November 11, 2019
Celebrating 15 Years of CyLab
By Deana LorenzoMedia Inquiries
- Director of Strategic Communications
The Information Networking Institute (INI) recently joined the campus community to celebrate the 15th anniversity of CyLab, Carnegie Mellon University’s (CMU) security and privacy research institute. The occasion was marked by the 2019 CyLab Partners Conference from September 24-26, 2019.
The conference brought together faculty, students, and industry professionals for panels and presentations on the latest research in security and privacy. INI director Dr. Dena Haritos Tsamitis joined CyLab director Dr. Lorrie Cranor and Professor Anthony Rowe for a panel featuring milestones in CyLab's 15-year history, including a few INI highlights:
2003: CyLab is founded; INI launches one of the first security degrees in the nation
CyLab was founded with a $6.1 million grant from the Army Research Office, and was one of the largest security and privacy research and education institutions of its time.
Dena Haritos Tsamitis, then associate director of the INI, was CyLab's founding director of education, training and outreach. Its leadership included CyLab founding director Pradeep Khosla, then also head of the Electrical and Computer Engineering Department and director of the INI; co-director Rich Pethia, the director of the CERT coordination center; and founding technical director Mike Reiter.
In Pittsburgh, INI creates the Master of Science in Information Security - Technology and Management program, which continues today as the Master of Science in Information Security.
2005: INI and CyLab launch MySecureCyberspace
With funding from the National Science Foundation (NSF), the INI and CyLab launch the MySecureCyberspace initiative to educate the public about computer security and internet safety. The goal was to provide “a free educational resource created by Carnegie Mellon University to empower you to secure your part of Cyberspace.”
The site allowed you to "troubleshoot your problems, read about threats, and learn how to protect yourself at home, at work, or anywhere.” The initiative also included the Carnegie Cyber Academy, which was the Internet home of the Carnegie Cadets: The MySecureCyberspace Game. On the site, children and teens could play mini-games, read stories and visit the blogs of members of the Carnegie Cadets and cadets-in-training, such as Anti-Phishing Phil, CISCO Peter Packet and ID The Creep.
The initiative reached over 1 million people in 167 countries, including 48,000 users in 30 countries. It was also a finalist for the 2009 Japan Prize. Dena and her INI students also participated in local outreach, presenting MySecureCyberspace to kids and adults here in Pittsburgh.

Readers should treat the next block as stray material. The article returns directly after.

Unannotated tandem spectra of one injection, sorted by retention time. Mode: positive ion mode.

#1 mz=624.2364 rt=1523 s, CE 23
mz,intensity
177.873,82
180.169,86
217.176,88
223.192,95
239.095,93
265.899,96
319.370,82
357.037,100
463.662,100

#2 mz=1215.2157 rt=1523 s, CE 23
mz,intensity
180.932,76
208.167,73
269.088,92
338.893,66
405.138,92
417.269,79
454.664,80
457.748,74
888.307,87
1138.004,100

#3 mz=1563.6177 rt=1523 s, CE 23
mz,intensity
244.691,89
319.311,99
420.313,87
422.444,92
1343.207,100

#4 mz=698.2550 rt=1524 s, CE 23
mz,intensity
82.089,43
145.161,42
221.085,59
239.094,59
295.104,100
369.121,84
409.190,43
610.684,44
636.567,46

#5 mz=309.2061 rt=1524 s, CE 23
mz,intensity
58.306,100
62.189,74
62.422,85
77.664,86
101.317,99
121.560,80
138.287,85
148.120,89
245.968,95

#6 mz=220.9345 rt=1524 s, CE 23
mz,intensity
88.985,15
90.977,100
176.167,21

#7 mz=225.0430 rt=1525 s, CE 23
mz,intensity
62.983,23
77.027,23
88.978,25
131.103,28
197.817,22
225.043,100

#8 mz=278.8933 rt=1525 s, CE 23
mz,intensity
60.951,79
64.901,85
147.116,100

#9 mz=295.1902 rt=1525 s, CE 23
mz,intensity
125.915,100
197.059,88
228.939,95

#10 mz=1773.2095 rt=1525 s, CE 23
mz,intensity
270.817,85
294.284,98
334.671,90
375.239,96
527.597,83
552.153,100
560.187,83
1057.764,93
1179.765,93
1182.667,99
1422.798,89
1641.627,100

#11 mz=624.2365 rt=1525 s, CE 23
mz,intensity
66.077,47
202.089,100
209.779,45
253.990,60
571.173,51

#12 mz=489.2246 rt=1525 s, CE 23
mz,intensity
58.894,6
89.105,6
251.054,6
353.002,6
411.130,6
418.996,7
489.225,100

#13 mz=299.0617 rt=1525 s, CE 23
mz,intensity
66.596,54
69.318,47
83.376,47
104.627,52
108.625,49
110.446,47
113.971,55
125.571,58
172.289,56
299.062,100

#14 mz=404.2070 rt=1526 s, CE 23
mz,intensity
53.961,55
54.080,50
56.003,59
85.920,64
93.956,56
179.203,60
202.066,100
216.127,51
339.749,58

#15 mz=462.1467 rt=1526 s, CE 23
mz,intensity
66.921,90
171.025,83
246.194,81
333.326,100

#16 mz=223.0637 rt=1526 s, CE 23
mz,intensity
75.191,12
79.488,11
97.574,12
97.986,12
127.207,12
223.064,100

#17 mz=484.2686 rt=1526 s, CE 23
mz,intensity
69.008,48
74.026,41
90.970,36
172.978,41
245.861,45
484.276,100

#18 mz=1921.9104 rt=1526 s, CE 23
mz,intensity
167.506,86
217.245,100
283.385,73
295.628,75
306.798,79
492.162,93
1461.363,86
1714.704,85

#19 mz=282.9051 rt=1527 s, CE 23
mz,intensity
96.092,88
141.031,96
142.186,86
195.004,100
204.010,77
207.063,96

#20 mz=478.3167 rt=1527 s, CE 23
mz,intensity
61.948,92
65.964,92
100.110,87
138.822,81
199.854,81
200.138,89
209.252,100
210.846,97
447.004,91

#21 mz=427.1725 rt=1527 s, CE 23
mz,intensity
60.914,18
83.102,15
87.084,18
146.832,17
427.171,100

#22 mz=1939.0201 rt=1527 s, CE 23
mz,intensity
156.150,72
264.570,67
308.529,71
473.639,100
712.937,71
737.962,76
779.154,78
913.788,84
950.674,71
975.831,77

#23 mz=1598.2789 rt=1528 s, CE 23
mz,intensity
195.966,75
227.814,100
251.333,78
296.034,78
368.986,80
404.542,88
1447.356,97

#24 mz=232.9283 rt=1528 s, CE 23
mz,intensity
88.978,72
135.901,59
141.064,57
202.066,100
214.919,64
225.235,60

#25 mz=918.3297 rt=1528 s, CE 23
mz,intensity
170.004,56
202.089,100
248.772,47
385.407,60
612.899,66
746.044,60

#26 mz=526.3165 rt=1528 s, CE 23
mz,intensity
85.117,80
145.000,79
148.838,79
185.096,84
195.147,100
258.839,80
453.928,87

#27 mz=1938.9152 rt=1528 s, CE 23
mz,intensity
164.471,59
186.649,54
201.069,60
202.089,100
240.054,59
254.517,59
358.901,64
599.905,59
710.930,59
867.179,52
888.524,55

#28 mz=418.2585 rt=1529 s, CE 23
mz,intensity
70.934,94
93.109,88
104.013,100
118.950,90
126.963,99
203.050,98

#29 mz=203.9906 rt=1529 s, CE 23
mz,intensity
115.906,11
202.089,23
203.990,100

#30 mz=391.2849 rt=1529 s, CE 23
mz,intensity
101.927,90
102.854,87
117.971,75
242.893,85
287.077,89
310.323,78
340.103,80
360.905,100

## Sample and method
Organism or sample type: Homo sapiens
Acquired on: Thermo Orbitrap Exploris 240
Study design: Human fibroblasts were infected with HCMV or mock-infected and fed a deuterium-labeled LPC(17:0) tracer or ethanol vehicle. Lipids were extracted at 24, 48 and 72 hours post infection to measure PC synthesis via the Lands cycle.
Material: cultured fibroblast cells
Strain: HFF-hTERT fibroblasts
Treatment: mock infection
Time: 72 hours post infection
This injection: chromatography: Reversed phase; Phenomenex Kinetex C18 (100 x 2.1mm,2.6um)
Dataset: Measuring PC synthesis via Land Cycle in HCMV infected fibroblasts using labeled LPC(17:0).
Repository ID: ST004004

2013: CyLab launches middle & high school cybersecurity competition, picoCTF
In 2013, a team led by CyLab's David Brumley launched picoCTF, a free, online cybersecurity competition targeting middle and high school students. The competition is held over a 2-week period each year, and prizes are awarded to the top 10 teams. Since its initial launch, over 100,000 students have participated, many of whom later said that the competition inspired them to study cybersecurity in college.
This year, Hanan Hibshi, INI research and teaching scientist served as a faculty advisor for picoCTF and 12 INI students developed problems for the competition. Read their story
"The more technology evolves, the more important cybersecurity becomes. I didn't start learning about computer security until late as an undergraduate in computer science, so I think it is incredibly cool that CTFs like picoCTF are exposing beginners as young as middle schoolers to computer security concepts in fun and exciting ways," said Victoria Zheng, INI MSIS student and picoCTF problem developer.
Over 35 faculty and students presented their work, including three INI students: Alex Bainbridge (M.S. in Information Security), Marjan Salamati-Pour (MSIS) and Kuixi Song (M.S. in Information Technology-Mobility). They presented a poster on privacy and information leakage between apps. Through their research, they discovered a security risk in the App Group feature of iOS devices that might allow personal data to be shared among apps without the user’s knowledge.
“I think our research was very interesting, because [this issue] is unknowingly impacting the privacy of all iPhone users—and it is not a sophisticated attack,” explained Salamati-Pour, who is completing her second year at the INI. “The design allows any developer to profile a user's behavior on their company's apps by gathering the data from all the apps in their app groups, and the user is unaware and powerless to prevent this sharing.”
INI students participate in this type of research to gain hands-on experience addressing some of the most pressing security issues facing our world today.